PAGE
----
A student decide to ignore any results that are too far above or below their prediction. He/she repeats their trials until a value closer to their prediction is obtained. What has the student done by doing this?
He has committed a mortal sin , according to the Ten Commandments of Science.
He adapted measurements to tally with his prediction, by leaving all contradicting measurements out.
Just to echo MeneerNask, if the student had no reason to reject the
outlying data, for all he or she knows, the outlier might be the true
value, and the grouped measurements subject to some error.
Of course, the measurements might NOT be drawn from the same population of data. That is, the experimenter was cack-handed when taking that particular measurement, or there was trouble with the scales or the instrument of measurement, or that measurement was a botched job, or it was the wrong phase of the moon, or some entirely random reason. Any of these reasons (maybe not a particular one), if they actually occurred, might be legitimate reason to reject a particular data point, but not otherwise.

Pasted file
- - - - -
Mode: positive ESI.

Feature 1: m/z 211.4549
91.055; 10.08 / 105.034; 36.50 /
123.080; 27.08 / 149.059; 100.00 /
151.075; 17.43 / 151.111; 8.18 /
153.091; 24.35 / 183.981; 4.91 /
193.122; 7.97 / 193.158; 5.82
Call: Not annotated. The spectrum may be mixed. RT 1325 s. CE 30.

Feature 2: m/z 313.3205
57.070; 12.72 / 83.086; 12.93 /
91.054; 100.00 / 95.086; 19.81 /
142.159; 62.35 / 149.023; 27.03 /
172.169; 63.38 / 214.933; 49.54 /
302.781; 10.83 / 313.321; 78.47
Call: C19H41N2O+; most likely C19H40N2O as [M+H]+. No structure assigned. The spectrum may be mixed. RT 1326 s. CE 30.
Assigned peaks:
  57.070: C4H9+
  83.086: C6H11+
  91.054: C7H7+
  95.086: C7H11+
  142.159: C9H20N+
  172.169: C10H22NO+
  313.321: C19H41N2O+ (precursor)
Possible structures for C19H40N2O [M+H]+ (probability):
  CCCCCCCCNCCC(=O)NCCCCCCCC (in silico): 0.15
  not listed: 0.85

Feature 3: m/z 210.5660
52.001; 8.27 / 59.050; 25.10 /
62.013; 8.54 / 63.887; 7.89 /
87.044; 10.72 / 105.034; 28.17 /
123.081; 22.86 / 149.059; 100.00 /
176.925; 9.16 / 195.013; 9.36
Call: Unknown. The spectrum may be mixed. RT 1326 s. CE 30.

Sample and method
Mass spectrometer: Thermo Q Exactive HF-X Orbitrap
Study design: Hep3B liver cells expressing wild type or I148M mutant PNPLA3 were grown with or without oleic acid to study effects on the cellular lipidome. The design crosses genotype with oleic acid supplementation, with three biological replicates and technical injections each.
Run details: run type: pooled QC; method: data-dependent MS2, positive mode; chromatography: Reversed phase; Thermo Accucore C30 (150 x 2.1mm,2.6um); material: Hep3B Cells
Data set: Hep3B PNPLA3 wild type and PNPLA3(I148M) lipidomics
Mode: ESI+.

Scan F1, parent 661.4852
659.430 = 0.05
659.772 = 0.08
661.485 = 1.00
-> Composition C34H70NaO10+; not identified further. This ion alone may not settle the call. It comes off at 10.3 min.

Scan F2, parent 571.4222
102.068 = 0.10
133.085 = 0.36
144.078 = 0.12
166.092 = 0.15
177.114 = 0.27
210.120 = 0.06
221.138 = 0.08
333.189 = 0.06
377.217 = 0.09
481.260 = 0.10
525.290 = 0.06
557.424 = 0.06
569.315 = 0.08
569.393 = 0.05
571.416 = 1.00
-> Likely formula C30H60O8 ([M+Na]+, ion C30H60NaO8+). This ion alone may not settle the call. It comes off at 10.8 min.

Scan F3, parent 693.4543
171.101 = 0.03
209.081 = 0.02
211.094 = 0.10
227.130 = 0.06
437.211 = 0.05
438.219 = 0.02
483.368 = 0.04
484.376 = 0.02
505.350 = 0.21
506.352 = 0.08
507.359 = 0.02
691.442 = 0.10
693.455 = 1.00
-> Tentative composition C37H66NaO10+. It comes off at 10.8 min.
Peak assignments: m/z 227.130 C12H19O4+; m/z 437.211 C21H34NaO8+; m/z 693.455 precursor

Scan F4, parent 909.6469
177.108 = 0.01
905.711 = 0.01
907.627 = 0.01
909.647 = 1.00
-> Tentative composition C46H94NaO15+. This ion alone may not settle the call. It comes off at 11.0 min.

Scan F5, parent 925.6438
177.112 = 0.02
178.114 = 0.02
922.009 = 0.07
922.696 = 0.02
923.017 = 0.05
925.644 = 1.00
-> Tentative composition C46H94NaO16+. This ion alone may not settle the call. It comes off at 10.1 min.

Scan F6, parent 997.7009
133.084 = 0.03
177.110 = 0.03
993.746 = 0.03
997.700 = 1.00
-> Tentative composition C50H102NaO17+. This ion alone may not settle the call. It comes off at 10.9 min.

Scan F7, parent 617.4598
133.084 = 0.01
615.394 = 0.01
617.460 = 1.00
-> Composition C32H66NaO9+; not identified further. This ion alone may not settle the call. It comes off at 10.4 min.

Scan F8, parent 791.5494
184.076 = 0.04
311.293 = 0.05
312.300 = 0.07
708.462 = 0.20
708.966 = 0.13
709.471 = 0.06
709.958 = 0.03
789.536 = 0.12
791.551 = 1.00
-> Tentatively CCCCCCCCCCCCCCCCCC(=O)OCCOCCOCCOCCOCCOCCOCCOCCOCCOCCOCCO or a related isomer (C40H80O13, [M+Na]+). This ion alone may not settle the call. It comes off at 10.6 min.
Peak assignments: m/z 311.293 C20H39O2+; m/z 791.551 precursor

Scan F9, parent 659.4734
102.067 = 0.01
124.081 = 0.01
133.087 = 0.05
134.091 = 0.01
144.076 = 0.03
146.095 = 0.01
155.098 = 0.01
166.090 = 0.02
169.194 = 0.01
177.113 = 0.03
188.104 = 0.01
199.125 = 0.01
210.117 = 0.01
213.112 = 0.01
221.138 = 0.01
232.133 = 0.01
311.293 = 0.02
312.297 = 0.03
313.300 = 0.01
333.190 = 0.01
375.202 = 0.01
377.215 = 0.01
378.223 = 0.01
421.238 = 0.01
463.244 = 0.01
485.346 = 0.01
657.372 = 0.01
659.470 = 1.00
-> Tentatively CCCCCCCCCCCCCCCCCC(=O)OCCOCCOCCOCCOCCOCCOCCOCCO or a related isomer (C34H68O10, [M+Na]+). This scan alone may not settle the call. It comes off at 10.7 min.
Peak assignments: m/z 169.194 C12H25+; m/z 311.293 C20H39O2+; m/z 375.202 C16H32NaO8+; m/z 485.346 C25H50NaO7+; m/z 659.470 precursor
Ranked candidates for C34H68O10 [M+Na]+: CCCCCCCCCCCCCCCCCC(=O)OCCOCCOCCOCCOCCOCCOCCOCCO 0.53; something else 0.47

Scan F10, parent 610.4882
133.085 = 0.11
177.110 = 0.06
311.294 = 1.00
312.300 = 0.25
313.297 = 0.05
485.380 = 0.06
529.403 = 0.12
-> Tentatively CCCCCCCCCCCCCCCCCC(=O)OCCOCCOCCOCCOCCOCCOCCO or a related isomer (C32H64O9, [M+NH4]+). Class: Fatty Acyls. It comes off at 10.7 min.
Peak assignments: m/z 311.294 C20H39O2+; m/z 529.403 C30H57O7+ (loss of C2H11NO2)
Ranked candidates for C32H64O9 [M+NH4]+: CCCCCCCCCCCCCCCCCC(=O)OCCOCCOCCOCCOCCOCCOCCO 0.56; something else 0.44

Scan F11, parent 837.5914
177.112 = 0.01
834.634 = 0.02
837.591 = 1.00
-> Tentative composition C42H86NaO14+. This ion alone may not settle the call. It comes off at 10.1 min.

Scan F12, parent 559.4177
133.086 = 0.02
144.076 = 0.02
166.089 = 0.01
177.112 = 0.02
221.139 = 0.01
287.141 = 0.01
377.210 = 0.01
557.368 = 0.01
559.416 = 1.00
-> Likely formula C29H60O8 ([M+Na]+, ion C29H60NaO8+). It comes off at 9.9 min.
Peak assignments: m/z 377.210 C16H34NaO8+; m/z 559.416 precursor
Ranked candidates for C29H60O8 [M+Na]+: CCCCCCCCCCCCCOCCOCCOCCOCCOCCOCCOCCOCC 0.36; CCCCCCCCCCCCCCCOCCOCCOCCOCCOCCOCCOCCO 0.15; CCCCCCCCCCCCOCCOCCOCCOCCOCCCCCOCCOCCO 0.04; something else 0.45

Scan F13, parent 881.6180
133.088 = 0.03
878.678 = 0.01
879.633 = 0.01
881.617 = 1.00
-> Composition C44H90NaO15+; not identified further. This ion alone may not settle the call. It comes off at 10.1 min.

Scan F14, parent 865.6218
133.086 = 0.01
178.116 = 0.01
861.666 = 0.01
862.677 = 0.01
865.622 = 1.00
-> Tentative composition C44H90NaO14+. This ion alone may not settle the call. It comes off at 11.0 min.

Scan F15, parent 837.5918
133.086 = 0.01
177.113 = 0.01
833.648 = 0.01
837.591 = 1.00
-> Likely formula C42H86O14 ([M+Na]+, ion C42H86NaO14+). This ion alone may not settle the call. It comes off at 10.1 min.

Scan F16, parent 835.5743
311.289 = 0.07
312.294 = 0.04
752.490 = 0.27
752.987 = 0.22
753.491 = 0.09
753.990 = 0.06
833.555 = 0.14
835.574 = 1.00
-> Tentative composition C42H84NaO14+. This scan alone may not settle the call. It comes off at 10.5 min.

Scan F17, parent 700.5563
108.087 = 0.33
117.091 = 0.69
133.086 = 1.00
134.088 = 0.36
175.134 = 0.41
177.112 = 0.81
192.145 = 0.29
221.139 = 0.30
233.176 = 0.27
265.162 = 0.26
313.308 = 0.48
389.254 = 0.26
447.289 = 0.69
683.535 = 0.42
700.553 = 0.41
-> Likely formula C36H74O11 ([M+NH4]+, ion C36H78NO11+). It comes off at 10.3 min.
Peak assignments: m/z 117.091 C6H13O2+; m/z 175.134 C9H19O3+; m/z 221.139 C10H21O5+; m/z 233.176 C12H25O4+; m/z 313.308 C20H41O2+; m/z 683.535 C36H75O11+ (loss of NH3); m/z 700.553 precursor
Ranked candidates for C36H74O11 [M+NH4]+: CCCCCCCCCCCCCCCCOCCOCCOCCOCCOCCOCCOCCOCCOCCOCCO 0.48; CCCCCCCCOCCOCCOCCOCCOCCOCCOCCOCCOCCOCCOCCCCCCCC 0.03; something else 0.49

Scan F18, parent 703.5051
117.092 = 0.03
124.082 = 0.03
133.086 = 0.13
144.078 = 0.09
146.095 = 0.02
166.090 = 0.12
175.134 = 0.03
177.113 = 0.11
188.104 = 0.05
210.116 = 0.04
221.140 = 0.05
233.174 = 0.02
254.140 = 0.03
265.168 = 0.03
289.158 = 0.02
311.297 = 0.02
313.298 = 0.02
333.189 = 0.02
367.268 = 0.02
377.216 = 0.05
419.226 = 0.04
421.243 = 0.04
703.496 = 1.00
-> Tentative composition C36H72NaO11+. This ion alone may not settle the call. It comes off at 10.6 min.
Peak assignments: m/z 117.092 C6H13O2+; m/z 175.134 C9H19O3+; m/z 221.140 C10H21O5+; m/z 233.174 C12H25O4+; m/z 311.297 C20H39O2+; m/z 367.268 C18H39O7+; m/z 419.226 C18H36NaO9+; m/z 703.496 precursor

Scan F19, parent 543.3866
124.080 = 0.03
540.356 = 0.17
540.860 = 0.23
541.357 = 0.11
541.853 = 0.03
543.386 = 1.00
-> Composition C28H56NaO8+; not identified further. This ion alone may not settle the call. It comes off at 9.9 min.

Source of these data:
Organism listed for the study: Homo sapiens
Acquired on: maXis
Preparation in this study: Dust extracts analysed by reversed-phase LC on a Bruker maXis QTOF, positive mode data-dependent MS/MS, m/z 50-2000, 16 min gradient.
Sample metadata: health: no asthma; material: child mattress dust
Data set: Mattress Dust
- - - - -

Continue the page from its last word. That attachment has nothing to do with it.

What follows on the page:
Moreover, if someone were paying you to make a measurement, you would want to quote a large enough error measurement, so that the true value, whatever it is, lay somewhere in the range of measurements you quoted. And clearly, the bigger the error measurement, the more likely that the true value would fall somewhere in the given range. An outlying measurement
extends the range, and gives the experimenter more confidence that his/her quoted measurement reflects the true value.